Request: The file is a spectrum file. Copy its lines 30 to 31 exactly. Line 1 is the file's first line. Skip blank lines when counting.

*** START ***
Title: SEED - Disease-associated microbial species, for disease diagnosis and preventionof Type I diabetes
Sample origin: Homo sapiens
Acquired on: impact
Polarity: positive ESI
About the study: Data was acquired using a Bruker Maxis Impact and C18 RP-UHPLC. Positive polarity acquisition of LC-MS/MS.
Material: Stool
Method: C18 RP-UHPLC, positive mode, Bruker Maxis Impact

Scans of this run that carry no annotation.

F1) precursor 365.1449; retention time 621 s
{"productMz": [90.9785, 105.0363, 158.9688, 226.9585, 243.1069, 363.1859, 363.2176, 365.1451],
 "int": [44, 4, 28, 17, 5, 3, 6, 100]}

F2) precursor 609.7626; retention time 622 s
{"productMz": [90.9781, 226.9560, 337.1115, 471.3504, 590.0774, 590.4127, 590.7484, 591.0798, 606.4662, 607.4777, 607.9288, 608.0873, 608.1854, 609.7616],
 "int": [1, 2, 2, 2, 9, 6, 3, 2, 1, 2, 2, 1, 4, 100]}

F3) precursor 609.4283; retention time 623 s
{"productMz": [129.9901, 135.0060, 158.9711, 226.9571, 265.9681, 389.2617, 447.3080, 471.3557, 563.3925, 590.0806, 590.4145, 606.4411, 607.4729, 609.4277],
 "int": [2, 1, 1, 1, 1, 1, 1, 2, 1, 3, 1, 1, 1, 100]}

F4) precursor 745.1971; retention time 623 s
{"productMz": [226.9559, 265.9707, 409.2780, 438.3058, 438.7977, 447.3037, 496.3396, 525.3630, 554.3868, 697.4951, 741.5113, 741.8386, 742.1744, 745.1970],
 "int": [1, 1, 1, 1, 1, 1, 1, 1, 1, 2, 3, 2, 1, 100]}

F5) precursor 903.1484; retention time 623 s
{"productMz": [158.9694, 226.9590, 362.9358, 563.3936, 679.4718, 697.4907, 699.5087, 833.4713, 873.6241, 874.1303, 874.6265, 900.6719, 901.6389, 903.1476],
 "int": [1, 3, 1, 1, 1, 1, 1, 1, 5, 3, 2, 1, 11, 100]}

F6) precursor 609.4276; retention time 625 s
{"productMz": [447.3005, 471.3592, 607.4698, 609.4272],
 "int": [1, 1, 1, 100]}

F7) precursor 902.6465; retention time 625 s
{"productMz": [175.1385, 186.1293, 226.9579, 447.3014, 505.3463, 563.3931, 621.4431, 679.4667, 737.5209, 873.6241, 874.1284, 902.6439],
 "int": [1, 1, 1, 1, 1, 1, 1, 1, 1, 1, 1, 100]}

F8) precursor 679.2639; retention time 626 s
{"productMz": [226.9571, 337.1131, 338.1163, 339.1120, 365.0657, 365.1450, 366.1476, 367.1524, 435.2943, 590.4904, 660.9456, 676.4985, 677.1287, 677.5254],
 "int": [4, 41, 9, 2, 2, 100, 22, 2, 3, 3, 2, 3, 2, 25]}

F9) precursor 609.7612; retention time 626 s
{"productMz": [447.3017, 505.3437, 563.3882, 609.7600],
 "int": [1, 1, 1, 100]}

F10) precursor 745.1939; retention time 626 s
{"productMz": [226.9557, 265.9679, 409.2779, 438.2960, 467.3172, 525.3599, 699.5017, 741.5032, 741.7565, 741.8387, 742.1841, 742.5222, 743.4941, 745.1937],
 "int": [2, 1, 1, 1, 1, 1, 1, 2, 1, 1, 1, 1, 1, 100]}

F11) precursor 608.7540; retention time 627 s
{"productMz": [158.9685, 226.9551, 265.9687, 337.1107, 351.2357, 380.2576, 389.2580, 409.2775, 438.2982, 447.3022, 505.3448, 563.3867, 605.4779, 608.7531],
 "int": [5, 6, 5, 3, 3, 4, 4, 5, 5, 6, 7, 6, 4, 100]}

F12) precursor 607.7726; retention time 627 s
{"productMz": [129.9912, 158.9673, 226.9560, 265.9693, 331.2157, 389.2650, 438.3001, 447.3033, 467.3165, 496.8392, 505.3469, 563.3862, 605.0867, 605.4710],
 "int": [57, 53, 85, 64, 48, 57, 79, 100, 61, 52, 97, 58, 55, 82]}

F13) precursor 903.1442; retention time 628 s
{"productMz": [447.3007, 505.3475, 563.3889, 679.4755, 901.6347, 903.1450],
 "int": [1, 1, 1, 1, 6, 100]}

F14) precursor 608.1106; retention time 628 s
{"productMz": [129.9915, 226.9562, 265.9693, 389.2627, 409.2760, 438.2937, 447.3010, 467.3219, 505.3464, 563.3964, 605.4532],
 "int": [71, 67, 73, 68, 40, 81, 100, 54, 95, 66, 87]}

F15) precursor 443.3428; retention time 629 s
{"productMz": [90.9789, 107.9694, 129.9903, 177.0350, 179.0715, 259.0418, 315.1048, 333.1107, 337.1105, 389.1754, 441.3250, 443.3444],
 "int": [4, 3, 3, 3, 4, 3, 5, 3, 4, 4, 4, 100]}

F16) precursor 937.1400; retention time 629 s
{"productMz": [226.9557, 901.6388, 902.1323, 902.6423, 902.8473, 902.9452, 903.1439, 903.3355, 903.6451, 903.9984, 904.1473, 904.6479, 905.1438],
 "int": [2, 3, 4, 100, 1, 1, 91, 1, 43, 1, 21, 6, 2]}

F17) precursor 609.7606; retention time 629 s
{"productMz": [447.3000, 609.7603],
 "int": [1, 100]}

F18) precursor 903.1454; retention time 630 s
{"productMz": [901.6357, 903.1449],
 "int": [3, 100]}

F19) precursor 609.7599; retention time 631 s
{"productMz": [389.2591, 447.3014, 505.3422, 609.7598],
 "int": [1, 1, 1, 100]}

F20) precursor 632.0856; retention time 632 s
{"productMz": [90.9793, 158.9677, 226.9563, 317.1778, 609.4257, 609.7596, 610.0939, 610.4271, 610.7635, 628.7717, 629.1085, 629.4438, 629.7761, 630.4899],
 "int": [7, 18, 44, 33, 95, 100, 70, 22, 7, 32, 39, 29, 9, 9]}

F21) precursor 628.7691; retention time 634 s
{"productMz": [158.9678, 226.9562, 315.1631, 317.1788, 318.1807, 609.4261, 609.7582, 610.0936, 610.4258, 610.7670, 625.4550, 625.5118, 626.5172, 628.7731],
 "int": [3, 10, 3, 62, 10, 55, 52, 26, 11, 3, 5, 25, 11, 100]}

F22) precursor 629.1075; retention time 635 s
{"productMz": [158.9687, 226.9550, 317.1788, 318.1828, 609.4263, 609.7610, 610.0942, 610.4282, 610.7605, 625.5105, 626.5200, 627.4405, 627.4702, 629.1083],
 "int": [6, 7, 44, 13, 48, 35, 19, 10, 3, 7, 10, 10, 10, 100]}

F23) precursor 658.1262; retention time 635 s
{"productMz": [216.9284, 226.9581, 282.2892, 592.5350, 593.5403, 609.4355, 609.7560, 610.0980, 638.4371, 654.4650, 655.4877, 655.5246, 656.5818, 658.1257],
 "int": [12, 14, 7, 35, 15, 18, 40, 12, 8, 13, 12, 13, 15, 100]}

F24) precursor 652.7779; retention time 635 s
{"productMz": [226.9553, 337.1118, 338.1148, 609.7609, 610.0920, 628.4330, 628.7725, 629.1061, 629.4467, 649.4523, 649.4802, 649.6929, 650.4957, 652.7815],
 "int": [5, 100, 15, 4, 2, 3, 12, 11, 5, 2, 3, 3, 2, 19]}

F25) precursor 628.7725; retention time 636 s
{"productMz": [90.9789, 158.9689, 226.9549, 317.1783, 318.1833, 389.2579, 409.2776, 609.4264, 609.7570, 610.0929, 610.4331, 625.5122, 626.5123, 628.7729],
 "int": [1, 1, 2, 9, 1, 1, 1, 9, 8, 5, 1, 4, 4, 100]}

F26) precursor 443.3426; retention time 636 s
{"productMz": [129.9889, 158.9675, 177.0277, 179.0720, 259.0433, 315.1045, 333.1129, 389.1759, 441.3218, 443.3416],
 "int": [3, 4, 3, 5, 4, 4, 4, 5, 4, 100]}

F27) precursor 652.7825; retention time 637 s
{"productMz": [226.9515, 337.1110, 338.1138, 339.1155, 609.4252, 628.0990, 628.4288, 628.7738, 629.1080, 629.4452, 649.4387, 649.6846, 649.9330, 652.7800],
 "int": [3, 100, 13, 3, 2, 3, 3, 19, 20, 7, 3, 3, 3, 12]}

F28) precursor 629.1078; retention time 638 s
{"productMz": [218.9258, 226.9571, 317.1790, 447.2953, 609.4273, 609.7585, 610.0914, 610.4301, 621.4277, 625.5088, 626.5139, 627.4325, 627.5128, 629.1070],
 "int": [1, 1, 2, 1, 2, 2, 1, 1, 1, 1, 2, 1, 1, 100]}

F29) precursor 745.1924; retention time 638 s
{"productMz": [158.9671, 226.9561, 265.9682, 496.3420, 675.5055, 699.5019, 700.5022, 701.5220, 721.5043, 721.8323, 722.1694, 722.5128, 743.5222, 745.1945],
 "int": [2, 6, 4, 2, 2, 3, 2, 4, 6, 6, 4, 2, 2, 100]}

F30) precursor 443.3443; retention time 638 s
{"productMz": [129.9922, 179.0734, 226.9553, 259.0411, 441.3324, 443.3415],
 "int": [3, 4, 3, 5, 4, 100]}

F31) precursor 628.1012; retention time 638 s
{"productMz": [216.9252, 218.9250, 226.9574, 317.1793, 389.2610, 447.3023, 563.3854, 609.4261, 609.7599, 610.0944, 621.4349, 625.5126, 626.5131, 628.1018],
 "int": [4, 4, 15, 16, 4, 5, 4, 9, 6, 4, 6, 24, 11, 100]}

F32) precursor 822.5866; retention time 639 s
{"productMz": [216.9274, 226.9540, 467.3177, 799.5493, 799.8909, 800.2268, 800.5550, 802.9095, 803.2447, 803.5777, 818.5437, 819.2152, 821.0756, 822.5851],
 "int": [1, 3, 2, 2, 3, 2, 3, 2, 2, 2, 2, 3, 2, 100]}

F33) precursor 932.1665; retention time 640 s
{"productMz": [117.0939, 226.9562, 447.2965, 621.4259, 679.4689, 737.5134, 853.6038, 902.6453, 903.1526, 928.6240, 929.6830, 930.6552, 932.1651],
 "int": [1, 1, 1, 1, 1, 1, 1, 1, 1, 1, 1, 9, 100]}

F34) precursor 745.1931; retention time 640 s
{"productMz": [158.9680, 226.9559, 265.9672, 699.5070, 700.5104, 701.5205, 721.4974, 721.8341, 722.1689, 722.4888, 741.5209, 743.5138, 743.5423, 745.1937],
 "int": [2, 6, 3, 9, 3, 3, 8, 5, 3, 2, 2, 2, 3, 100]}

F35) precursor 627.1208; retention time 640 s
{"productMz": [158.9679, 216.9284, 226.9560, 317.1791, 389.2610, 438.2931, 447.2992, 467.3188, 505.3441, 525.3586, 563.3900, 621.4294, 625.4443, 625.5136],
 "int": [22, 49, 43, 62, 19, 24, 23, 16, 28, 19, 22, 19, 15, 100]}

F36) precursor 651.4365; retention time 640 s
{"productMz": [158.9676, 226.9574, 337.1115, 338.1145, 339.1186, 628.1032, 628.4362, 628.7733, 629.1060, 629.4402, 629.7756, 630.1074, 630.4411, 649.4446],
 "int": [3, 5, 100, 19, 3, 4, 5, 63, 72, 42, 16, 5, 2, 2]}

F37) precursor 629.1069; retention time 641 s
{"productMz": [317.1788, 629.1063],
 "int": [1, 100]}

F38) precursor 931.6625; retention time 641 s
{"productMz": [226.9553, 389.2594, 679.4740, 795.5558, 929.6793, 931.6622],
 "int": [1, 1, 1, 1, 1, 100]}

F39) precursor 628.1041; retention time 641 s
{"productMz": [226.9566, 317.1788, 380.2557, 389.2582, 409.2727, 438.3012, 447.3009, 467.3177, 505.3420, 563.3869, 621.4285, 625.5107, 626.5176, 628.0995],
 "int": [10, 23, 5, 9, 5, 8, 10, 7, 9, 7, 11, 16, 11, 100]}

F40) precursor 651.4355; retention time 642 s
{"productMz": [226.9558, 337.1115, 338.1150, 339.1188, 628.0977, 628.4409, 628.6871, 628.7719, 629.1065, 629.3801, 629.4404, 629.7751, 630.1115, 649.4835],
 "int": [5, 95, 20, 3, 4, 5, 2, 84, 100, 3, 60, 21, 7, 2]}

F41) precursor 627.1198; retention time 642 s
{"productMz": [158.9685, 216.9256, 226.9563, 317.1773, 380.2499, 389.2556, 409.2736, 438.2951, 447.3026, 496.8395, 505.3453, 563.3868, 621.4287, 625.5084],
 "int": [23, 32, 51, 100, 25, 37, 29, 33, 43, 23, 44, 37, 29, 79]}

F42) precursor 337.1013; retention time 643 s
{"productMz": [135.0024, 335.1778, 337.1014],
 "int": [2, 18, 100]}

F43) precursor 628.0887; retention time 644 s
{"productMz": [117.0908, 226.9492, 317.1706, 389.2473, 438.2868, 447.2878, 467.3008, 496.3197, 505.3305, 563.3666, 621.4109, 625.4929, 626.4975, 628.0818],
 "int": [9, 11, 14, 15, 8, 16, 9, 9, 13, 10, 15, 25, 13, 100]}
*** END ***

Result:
F8) precursor 679.2639; retention time 626 s
{"productMz": [226.9571, 337.1131, 338.1163, 339.1120, 365.0657, 365.1450, 366.1476, 367.1524, 435.2943, 590.4904, 660.9456, 676.4985, 677.1287, 677.5254],